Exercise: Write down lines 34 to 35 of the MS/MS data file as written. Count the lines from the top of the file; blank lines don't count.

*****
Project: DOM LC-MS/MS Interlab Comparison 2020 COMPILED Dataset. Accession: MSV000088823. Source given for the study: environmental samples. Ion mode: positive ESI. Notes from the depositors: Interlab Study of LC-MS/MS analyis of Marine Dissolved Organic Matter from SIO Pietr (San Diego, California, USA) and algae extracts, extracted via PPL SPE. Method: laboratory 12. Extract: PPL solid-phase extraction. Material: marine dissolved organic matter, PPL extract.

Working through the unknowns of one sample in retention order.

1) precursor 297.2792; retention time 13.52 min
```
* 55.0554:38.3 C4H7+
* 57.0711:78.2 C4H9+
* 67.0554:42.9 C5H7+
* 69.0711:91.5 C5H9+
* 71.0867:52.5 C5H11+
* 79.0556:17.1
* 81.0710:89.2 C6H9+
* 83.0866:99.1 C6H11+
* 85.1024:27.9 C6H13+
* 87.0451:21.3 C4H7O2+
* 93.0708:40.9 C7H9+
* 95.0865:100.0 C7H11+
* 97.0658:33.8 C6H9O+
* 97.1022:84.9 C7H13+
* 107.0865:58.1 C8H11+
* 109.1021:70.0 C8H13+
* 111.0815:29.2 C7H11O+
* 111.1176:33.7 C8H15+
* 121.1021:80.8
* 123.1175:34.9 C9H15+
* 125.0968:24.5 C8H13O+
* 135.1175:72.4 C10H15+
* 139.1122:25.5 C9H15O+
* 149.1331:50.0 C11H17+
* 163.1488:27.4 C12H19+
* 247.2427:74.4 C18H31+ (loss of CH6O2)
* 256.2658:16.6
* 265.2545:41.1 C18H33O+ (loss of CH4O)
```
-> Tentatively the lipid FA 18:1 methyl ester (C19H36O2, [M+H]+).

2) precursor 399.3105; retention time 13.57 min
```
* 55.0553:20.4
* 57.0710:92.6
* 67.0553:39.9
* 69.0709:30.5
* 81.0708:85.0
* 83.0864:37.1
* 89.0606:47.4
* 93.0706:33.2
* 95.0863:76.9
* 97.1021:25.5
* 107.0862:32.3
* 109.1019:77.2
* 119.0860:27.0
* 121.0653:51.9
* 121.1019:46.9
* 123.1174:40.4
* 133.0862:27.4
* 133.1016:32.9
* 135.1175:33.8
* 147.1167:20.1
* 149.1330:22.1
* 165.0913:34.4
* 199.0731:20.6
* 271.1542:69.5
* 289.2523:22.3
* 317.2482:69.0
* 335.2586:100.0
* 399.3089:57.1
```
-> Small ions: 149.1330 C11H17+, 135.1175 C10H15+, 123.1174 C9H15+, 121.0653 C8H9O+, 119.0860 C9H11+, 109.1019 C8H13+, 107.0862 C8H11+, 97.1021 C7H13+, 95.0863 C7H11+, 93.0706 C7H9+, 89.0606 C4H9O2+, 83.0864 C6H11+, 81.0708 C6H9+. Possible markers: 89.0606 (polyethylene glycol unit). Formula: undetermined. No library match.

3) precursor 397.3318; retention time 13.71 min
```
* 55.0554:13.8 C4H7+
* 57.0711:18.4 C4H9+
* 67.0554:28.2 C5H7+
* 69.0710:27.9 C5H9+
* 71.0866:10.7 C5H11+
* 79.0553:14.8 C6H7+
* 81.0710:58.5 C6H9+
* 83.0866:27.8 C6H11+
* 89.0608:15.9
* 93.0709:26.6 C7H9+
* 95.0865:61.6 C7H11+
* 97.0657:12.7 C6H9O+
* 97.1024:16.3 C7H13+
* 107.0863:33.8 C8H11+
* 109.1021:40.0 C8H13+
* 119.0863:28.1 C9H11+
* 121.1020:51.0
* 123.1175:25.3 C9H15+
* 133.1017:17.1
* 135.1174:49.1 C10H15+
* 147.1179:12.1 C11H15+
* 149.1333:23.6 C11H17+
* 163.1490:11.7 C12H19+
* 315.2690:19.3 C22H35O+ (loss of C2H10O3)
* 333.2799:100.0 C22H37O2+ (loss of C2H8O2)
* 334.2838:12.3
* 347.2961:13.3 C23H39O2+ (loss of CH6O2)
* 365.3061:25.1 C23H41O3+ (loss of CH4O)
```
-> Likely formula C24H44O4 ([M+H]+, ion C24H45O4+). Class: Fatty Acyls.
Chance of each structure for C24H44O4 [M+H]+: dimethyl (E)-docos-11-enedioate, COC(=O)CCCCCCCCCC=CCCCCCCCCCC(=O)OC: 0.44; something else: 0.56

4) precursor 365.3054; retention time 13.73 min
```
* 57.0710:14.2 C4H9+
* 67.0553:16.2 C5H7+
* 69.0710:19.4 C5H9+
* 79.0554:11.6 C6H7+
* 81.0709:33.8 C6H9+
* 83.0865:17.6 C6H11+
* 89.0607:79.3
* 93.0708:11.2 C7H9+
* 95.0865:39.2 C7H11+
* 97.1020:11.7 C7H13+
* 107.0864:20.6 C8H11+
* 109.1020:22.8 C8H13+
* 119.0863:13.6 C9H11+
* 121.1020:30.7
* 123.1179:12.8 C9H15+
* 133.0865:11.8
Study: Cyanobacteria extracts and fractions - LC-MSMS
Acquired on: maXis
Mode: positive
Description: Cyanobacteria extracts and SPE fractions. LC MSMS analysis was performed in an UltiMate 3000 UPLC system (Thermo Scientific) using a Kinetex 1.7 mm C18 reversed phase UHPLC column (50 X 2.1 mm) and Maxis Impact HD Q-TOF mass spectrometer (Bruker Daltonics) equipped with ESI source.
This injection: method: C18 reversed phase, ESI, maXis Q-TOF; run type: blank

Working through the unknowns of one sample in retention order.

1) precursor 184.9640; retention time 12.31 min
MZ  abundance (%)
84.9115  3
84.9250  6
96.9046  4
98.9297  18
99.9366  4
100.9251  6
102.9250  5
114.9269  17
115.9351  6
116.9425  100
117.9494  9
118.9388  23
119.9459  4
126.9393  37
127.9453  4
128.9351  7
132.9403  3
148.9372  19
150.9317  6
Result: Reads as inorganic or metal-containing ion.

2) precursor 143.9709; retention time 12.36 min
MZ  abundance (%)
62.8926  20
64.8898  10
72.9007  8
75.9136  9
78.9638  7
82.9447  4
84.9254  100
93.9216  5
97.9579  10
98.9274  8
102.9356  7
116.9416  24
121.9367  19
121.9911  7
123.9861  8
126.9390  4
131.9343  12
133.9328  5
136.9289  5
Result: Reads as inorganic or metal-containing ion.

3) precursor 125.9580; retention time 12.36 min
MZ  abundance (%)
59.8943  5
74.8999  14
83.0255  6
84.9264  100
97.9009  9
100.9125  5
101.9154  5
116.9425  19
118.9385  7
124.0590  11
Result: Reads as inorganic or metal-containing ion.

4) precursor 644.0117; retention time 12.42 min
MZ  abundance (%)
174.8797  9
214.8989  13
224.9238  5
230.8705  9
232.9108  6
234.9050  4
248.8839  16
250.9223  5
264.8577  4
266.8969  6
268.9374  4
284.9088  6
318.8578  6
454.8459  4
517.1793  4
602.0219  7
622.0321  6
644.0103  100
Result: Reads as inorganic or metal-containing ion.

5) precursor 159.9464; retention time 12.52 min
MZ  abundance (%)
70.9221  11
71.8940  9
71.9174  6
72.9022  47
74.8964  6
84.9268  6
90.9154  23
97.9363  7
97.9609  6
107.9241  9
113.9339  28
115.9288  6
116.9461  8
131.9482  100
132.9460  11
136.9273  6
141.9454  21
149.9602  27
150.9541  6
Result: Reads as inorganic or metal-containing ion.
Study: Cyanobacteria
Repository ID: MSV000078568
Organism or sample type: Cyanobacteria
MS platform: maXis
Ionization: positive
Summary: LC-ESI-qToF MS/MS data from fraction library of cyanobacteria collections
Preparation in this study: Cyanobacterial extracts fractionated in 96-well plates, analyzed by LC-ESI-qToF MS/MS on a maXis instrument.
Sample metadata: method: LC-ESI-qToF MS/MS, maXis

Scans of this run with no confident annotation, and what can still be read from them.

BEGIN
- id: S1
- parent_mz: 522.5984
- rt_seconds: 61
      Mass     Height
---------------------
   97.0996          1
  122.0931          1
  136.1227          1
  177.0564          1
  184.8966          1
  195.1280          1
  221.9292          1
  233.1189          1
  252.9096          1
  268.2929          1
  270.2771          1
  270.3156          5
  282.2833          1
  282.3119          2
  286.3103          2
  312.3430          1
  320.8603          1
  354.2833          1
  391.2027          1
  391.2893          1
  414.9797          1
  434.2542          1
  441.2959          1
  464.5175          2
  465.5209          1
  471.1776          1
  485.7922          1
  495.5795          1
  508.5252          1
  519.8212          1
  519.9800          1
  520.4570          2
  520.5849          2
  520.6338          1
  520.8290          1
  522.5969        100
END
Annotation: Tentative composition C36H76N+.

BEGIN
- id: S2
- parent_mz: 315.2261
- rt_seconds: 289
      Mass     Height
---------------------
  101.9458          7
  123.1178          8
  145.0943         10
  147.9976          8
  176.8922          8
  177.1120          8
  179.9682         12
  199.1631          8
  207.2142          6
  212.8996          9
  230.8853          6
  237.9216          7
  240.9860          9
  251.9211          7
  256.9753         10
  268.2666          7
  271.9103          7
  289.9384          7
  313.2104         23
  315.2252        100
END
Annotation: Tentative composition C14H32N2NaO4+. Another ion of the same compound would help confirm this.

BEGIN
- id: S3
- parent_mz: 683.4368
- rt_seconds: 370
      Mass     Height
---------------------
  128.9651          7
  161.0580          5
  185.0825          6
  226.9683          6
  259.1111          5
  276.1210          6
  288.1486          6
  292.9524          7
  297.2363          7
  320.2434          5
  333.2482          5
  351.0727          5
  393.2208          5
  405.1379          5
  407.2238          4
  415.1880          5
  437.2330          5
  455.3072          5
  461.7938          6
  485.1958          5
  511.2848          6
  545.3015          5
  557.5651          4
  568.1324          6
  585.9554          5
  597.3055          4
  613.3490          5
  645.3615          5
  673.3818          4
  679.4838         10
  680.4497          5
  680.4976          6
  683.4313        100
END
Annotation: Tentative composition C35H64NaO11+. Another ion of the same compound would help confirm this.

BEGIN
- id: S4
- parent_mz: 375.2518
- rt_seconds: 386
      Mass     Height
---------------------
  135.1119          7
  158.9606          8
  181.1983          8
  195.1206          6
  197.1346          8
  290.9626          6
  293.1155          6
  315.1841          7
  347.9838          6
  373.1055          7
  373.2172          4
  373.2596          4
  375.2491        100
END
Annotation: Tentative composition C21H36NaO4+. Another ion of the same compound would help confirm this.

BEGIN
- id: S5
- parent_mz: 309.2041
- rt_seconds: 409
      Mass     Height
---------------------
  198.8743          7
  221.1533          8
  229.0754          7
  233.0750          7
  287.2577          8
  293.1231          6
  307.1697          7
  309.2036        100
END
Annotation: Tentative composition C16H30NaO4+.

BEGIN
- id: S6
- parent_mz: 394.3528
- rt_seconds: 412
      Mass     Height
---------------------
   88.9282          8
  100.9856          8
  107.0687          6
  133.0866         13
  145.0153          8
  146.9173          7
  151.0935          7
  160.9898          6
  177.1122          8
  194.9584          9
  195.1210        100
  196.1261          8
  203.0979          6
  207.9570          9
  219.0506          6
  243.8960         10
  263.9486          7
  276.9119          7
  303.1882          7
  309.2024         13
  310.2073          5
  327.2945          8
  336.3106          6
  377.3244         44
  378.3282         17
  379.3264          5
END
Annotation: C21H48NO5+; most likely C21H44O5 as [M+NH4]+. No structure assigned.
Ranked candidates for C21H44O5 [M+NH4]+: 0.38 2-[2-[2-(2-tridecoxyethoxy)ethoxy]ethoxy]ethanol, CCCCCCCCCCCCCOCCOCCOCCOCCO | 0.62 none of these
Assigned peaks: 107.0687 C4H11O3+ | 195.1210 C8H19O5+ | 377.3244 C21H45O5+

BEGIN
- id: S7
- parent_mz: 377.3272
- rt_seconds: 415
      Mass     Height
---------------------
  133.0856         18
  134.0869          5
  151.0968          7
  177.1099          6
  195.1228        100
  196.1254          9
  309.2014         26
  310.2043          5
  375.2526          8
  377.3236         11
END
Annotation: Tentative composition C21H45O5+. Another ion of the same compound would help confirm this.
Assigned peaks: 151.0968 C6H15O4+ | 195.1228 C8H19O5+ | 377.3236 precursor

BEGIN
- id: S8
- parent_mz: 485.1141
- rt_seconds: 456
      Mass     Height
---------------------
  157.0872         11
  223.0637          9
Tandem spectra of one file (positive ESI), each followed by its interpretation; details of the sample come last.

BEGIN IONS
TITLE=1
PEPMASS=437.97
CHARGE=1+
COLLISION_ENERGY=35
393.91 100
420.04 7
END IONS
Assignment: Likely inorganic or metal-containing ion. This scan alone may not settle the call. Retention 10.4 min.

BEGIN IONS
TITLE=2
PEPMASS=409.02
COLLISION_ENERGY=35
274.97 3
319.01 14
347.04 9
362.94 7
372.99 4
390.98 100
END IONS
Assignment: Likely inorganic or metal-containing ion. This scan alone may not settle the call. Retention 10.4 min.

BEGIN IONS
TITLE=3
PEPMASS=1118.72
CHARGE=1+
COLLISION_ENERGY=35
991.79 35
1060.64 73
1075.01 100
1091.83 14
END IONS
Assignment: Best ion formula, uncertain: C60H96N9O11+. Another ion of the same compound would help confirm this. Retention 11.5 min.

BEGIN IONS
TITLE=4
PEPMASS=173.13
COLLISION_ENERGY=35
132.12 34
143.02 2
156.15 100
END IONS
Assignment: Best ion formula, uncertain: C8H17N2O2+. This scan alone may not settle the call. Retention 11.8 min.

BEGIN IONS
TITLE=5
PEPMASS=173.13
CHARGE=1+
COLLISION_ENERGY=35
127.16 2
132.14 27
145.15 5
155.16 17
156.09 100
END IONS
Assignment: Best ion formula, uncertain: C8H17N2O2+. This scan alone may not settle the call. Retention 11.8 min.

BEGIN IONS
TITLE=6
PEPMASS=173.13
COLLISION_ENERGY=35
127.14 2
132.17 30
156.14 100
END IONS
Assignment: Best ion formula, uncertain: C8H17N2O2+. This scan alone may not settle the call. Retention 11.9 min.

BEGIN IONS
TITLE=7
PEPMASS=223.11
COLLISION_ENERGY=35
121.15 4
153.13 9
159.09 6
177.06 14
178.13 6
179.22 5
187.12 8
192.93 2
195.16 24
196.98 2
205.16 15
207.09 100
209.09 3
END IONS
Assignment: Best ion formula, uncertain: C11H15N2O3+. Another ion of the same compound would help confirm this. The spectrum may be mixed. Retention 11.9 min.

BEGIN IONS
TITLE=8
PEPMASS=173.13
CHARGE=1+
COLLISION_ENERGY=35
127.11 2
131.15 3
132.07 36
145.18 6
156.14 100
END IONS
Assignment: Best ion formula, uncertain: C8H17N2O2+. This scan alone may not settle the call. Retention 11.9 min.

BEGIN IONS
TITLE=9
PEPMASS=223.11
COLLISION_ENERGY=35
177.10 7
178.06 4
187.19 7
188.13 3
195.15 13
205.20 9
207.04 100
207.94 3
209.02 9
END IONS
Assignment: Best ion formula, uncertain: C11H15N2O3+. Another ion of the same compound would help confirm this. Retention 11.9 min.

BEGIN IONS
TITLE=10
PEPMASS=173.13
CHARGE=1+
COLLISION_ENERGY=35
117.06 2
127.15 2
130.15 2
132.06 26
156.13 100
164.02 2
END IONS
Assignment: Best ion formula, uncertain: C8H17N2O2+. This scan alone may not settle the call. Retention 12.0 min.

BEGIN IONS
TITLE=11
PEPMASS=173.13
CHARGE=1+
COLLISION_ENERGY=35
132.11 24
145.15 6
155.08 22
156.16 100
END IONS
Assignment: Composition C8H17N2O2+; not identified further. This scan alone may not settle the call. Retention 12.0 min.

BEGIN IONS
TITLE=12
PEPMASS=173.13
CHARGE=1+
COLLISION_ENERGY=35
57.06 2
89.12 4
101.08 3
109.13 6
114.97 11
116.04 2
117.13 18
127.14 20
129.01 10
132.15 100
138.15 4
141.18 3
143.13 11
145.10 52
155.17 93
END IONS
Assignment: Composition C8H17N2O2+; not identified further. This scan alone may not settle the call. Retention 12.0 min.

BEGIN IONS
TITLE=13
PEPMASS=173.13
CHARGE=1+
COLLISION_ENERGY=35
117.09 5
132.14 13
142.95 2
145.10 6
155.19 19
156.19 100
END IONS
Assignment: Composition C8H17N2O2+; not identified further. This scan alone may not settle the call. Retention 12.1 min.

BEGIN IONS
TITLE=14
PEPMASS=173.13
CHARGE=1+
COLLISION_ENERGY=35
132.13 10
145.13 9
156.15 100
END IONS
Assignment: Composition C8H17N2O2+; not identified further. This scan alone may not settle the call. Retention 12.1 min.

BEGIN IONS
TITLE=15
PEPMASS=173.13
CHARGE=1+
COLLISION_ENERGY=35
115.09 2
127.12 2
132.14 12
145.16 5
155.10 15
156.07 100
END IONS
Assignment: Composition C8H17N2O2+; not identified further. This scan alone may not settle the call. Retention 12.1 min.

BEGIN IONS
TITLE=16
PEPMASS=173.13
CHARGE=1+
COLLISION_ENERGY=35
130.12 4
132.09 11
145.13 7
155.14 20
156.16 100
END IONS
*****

-> Tentatively the lipid FA 18:1 methyl ester (C19H36O2, [M+H]+).

2) precursor 399.3105; retention time 13.57 min